VISA Japan has been busy this year marketing VISA Touch contactless cards with the SMBC group, leveraging the SMBC-GMO-VISA co-venture stera payment platform that launched in 2020. We have already seen a few VISA Touch stera powered ‘transit boutiques’: smallish inbound tourist centric transit companies that don’t support Transit IC cards like Suica and PASMO. This could be changing.
Nankai Electric Railway along with VISA Japan, SMBC and QUADRAC Co., Ltd., a SoftBank and hedge funded systems company that develops VISA Touch and QR fare systems among other things, announced a co-venture test of VISA Touch and QR Code open loop fares for ‘inbound tourists’ on Nankai transit gates in 2021. ‘Test’ not ‘rollout’. That will come later in 2022. The wording of the press announcement is vague with photo ‘images’ of what it might look like. It reads more like a VISA PR release than a Nankai one.
To understand why Nankai is testing this it helps to know a few things. Nankai lines service Kansai International Airport that up until COVID hit had a lot of inbound tourists from China visiting Universal Studio Japan in Osaka, amoung other things, the AliPay thing being the most important.
The other important thing to know is that Kansai area transit companies (Hankyu, Keihan, Nankai, Hanshin) never developed a PASMO like transit prepaid card for non-JR group transit companies. PiTaPa is a failure because it’s a post-pay transit card, a SMBC managed credit card with credit card checks. It cannot be bought from a station kiosk like any other transit prepaid card and is unsuitable for students and other commuting masses without credit cards or the patience to apply and wait for a PiTaPa card in the mail that is pretty much limited to transit and a few select participating merchants.
This is why Hankyu and Osaka Metro ‘borrow’ the JR West ICOCA card for issuing commuter passes. It’s a mess. But it also means that transit companies in the PiTaPa SMBC orbit are in a weaker position, open to SMBC pressure and loan incentives to try VISA Touch open loop (not really open loop when it’s an exclusive VISA Touch arrangement and nothing else right?).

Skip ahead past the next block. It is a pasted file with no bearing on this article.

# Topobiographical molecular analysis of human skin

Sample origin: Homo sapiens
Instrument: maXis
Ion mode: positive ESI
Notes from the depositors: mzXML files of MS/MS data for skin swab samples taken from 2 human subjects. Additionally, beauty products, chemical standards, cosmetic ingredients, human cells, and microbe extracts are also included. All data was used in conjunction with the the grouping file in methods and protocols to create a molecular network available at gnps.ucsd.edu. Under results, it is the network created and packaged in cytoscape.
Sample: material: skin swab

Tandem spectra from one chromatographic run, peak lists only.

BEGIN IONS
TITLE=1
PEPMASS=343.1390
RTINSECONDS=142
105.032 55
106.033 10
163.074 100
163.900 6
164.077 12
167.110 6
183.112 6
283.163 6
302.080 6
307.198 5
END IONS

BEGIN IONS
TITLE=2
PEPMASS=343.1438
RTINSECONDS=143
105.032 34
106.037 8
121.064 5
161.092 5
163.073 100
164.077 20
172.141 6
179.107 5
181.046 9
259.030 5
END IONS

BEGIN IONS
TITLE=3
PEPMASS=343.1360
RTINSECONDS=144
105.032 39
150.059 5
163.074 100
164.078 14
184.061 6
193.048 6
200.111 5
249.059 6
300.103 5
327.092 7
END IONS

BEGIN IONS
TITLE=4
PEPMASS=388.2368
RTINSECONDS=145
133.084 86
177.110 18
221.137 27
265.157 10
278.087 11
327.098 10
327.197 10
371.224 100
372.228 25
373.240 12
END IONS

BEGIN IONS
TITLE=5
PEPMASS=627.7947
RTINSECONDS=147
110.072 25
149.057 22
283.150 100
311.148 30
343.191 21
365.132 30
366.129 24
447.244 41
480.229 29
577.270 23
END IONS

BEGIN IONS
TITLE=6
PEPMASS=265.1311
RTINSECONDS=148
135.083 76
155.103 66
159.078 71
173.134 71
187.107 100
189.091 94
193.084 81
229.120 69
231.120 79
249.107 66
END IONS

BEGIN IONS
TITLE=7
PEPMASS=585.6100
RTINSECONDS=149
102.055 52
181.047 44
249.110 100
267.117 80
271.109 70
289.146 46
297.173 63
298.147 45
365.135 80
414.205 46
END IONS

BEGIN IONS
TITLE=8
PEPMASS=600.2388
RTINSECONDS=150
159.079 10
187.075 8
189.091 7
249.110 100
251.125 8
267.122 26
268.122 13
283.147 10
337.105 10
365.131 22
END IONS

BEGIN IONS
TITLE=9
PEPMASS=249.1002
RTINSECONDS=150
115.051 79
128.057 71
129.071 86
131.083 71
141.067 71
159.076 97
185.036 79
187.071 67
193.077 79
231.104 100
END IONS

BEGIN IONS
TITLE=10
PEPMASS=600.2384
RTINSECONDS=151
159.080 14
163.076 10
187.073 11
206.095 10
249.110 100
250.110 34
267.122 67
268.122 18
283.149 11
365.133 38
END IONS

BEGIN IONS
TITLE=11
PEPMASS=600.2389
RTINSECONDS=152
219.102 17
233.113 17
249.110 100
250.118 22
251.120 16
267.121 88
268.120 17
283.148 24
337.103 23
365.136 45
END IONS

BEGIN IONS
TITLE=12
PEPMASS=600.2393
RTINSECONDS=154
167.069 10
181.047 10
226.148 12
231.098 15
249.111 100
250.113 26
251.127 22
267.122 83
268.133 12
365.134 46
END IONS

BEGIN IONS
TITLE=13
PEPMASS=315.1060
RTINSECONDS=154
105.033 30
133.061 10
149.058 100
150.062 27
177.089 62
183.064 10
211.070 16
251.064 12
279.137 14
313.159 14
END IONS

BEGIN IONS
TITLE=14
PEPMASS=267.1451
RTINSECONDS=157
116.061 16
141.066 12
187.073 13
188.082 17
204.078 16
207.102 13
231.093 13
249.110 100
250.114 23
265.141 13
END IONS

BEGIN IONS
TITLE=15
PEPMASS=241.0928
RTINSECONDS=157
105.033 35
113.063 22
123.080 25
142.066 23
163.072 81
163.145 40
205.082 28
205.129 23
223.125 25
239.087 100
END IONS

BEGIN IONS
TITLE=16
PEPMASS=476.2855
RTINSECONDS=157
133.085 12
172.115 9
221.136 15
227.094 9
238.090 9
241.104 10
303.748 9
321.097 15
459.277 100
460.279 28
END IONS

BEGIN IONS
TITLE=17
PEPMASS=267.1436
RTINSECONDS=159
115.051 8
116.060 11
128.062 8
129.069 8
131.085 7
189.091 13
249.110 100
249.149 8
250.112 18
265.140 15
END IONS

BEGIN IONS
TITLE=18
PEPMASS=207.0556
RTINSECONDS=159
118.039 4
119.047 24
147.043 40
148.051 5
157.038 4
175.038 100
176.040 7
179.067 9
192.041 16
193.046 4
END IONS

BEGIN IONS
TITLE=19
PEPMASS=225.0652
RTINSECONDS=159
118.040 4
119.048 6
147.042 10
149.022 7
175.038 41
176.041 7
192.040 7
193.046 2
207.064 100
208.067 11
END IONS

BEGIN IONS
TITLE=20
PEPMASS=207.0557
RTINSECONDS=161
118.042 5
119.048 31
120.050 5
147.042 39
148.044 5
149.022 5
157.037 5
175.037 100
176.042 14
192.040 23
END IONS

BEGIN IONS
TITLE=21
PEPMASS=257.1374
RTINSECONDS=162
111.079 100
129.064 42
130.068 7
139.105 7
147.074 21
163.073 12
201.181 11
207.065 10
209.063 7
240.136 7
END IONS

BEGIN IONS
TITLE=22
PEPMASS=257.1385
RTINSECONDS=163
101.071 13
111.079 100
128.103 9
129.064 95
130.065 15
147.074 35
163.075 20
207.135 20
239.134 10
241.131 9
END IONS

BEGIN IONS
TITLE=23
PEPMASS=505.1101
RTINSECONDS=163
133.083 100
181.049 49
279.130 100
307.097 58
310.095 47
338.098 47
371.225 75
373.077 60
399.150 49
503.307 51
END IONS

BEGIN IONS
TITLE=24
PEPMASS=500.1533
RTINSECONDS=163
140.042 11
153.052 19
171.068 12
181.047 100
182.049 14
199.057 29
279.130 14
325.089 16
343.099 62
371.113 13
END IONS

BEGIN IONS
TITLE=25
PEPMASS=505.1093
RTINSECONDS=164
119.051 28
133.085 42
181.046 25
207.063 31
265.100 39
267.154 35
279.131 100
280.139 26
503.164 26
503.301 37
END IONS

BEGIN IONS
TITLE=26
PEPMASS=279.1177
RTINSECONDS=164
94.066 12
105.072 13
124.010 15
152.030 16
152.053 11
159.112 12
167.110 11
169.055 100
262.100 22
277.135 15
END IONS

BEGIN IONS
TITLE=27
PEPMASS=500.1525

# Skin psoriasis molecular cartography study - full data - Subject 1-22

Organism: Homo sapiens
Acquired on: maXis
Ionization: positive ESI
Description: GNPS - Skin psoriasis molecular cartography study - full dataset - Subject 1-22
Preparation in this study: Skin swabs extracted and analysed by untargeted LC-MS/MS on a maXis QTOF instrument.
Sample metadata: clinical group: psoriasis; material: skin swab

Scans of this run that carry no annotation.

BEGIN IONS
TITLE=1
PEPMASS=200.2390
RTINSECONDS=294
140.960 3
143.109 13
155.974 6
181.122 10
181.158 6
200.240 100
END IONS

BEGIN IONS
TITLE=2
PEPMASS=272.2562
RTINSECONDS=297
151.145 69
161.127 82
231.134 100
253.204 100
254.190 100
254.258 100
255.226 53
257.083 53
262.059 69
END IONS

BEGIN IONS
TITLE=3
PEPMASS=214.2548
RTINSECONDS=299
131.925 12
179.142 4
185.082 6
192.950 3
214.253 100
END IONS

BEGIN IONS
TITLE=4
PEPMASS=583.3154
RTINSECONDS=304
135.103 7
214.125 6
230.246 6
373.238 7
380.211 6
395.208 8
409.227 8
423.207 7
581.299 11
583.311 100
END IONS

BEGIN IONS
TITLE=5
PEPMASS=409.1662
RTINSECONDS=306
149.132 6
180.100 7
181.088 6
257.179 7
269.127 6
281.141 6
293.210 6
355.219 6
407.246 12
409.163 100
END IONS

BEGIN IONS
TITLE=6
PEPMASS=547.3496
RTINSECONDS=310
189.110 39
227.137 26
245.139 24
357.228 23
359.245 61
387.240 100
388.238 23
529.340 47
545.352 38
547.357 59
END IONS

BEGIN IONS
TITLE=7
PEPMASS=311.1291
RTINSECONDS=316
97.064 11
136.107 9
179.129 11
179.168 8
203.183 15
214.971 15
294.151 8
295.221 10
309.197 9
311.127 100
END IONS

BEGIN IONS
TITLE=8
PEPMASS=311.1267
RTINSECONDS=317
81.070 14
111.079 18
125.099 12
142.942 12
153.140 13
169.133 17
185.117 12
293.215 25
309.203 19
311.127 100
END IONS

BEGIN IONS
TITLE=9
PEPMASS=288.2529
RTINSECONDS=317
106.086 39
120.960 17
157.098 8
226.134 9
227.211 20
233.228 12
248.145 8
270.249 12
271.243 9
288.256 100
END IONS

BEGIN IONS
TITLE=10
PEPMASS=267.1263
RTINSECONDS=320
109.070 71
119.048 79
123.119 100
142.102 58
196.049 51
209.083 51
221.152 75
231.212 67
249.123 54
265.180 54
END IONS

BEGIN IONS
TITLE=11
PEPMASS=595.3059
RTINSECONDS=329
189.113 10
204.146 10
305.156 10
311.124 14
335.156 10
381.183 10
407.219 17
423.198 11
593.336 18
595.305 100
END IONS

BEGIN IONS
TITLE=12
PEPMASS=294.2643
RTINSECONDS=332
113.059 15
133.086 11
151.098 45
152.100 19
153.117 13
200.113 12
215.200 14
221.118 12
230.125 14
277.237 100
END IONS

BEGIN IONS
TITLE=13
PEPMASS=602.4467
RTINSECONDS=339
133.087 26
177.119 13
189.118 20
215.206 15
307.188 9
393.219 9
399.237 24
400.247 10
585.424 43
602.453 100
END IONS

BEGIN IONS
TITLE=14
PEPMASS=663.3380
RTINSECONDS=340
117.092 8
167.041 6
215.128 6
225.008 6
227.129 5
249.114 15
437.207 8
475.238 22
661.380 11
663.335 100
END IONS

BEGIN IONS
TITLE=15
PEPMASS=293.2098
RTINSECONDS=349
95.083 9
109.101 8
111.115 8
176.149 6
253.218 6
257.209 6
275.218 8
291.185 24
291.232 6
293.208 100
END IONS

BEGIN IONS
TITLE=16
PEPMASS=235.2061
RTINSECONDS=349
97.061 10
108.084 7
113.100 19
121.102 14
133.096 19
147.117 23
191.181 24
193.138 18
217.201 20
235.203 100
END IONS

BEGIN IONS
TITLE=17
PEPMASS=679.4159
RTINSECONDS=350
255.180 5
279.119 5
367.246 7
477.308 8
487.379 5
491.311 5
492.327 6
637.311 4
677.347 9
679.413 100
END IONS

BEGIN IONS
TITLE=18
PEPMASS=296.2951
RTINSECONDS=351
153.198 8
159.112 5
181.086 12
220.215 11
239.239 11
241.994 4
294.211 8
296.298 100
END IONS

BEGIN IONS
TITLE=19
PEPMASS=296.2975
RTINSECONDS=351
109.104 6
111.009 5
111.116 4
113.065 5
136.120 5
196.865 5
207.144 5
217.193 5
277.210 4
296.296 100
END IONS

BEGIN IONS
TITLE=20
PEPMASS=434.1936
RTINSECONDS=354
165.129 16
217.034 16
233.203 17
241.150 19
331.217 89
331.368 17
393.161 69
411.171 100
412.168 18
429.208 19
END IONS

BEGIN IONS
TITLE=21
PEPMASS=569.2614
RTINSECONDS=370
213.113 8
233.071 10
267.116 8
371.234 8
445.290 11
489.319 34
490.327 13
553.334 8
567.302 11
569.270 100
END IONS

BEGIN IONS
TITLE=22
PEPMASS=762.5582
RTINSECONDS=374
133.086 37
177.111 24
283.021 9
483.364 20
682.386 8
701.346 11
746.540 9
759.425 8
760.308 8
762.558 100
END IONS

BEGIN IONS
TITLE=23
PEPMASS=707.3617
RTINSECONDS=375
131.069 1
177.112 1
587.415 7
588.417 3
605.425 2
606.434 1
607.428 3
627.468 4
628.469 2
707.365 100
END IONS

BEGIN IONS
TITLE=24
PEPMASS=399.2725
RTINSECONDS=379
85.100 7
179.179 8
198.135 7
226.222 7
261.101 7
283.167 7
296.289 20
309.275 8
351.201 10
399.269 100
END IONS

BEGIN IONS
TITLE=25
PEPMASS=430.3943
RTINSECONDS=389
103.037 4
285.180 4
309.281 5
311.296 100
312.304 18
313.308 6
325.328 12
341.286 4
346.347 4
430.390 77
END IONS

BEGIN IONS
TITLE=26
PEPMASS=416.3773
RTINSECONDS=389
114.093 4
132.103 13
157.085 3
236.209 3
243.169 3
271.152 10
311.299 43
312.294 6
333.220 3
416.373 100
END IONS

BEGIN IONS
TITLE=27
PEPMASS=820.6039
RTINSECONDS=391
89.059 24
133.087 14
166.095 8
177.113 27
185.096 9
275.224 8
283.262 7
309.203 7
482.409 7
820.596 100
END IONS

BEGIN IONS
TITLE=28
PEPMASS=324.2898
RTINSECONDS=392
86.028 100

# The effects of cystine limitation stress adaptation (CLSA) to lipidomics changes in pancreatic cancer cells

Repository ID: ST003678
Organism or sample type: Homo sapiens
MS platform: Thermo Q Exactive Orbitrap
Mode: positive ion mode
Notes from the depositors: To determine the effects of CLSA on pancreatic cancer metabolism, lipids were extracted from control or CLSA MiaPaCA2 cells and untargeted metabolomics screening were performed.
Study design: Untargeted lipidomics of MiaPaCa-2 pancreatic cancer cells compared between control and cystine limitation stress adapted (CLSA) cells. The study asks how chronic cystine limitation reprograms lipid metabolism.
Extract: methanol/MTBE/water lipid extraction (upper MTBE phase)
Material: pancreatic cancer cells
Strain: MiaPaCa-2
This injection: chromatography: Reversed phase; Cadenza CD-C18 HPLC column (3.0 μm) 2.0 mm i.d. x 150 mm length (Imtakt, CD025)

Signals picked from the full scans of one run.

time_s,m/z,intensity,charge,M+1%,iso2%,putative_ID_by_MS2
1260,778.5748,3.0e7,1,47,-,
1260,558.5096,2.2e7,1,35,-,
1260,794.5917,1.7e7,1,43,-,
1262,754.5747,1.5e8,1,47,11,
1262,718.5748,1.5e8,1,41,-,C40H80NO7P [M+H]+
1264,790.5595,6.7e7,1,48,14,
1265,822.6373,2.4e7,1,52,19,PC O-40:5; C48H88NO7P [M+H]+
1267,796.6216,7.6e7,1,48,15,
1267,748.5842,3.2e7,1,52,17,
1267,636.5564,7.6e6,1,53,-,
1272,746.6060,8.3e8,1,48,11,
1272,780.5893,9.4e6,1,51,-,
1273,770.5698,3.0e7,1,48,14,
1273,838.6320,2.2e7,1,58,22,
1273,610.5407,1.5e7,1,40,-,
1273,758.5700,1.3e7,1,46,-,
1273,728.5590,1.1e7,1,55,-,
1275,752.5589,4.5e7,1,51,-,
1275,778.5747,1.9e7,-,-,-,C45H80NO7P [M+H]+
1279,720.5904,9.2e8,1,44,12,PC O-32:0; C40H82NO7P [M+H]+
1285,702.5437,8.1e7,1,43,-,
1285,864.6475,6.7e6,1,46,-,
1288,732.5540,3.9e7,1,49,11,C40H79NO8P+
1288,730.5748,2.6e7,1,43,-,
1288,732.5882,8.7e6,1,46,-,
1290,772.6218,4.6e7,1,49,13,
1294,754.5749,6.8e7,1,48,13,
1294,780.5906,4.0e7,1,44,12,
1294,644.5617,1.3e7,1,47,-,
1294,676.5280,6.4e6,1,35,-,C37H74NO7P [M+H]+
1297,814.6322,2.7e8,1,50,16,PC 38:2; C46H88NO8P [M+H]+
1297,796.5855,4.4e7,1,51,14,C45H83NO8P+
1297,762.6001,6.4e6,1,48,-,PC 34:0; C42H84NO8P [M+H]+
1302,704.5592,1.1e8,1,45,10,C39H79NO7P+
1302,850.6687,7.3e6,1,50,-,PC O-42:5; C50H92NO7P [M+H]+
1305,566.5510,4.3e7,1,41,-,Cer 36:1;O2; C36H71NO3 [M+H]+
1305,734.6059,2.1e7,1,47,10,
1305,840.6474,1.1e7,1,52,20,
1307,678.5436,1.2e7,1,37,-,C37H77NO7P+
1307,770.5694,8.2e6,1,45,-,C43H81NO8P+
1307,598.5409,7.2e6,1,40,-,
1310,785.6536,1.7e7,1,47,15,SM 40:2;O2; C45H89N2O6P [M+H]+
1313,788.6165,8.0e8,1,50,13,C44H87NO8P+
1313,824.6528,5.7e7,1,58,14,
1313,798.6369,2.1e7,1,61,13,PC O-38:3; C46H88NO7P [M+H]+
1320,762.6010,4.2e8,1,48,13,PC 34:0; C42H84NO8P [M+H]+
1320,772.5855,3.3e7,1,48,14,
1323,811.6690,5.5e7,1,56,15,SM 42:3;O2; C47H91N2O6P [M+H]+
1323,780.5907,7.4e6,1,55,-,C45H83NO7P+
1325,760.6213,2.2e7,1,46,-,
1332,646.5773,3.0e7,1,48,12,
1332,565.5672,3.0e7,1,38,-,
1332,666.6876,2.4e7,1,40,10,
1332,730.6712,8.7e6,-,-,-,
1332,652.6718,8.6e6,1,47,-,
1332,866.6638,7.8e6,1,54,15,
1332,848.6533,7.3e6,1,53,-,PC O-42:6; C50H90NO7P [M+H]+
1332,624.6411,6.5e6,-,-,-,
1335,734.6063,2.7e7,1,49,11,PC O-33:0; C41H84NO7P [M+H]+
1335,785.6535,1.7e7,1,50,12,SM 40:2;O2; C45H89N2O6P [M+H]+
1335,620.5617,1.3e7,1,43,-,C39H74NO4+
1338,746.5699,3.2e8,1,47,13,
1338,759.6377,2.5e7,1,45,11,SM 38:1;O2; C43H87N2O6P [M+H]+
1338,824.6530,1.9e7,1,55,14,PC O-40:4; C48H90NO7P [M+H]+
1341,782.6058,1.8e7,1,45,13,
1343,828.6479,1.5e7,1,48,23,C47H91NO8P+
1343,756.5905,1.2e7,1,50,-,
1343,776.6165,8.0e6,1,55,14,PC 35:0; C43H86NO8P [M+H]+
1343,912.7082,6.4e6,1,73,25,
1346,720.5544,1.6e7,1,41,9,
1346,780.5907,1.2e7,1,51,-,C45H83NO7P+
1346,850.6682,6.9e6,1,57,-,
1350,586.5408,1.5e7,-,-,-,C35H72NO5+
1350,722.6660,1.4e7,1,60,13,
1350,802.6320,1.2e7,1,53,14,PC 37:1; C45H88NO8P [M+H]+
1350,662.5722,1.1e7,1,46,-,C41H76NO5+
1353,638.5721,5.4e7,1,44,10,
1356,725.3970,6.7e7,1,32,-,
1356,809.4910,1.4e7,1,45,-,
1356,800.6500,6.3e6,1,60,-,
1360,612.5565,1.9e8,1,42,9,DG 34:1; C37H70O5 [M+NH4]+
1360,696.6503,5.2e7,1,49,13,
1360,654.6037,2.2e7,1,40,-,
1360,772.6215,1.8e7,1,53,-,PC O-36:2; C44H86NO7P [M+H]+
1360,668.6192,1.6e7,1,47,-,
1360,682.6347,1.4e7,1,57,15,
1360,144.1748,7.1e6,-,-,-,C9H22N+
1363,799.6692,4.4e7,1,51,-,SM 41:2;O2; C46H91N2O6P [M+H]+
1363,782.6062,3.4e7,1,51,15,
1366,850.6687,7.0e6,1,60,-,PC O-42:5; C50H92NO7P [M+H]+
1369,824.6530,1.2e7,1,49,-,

It also helps to know that stera Panasonic JT-C60 NFC readers are the slowest transit Suica compatible readers I have every used. These same readers are used in VISA Touch transit boutiques and we all know that EMV contactless is slower than FeliCa.
So what is Nankai testing exactly?
(1) Transit gate friction. Transit IC card tap speed is less than 200 milliseconds (ms) while legacy mag strip paper ticketing is 600 ms. The stera Panasonic readers are far slower than 600 ms, if that’s what they end up using for the test…it’s hilarious to imagine Nankai retrofitting a bulky slow Android based NFC reader on a Omron transit gate.
(2) Fare system overhead. How much does the centralized fare processing and linking to VISA and AliPay cost and how does it perform versus local stored value transit IC cards.
The eventual rollout plan will be based on hardware and system cost balanced against the estimate of capturing more inbound transit revenue. There are also transit gate layout issues to consider, is it better to go with slow and fast lane transit gate layout, or retrofit every gate as cheaply as possible. Does any of this make sense in the COVID era when tap speed is more important than ever?
The Real Friction Point: Inbound and Privacy
We’ll see how it works out but since the advertised point of this effort is for the benefit of inbound tourists, I’ll come out and say it: one of the best things about COVID is the elimination of inbound tourists and their luggage on commuter trains in heavily trafficked areas like JR East Yamanote.
Large groups of people with lots of luggage riding commuter trains during rush hours without following common sense etiquette is a huge stress point for regular commuters. When doors are blocked by luggage and tourists who don’t know, or don’t care about other people using the train, it’s trouble in the making.
The hallmark of any good transit system is safety and reliability, a finely tuned balance of servicing all customers and wisely investing in infrastructure. And transit data privacy, one of the things that open loop advocates don’t talk about. There are risks of sharing transit fare data with outside companies, which is what open loop is all about. All too often in the grab for inbound tourists and in the rush of implementing open loop, transit companies ignore this balance at the expense of regular transit riders. Nankai must keep this in mind. If they do not it will end up being a ‘do less with more overhead’ endeavor, an expensive and security risk proposition for Nankai, but not for VISA, SMBC and QUARDRAC.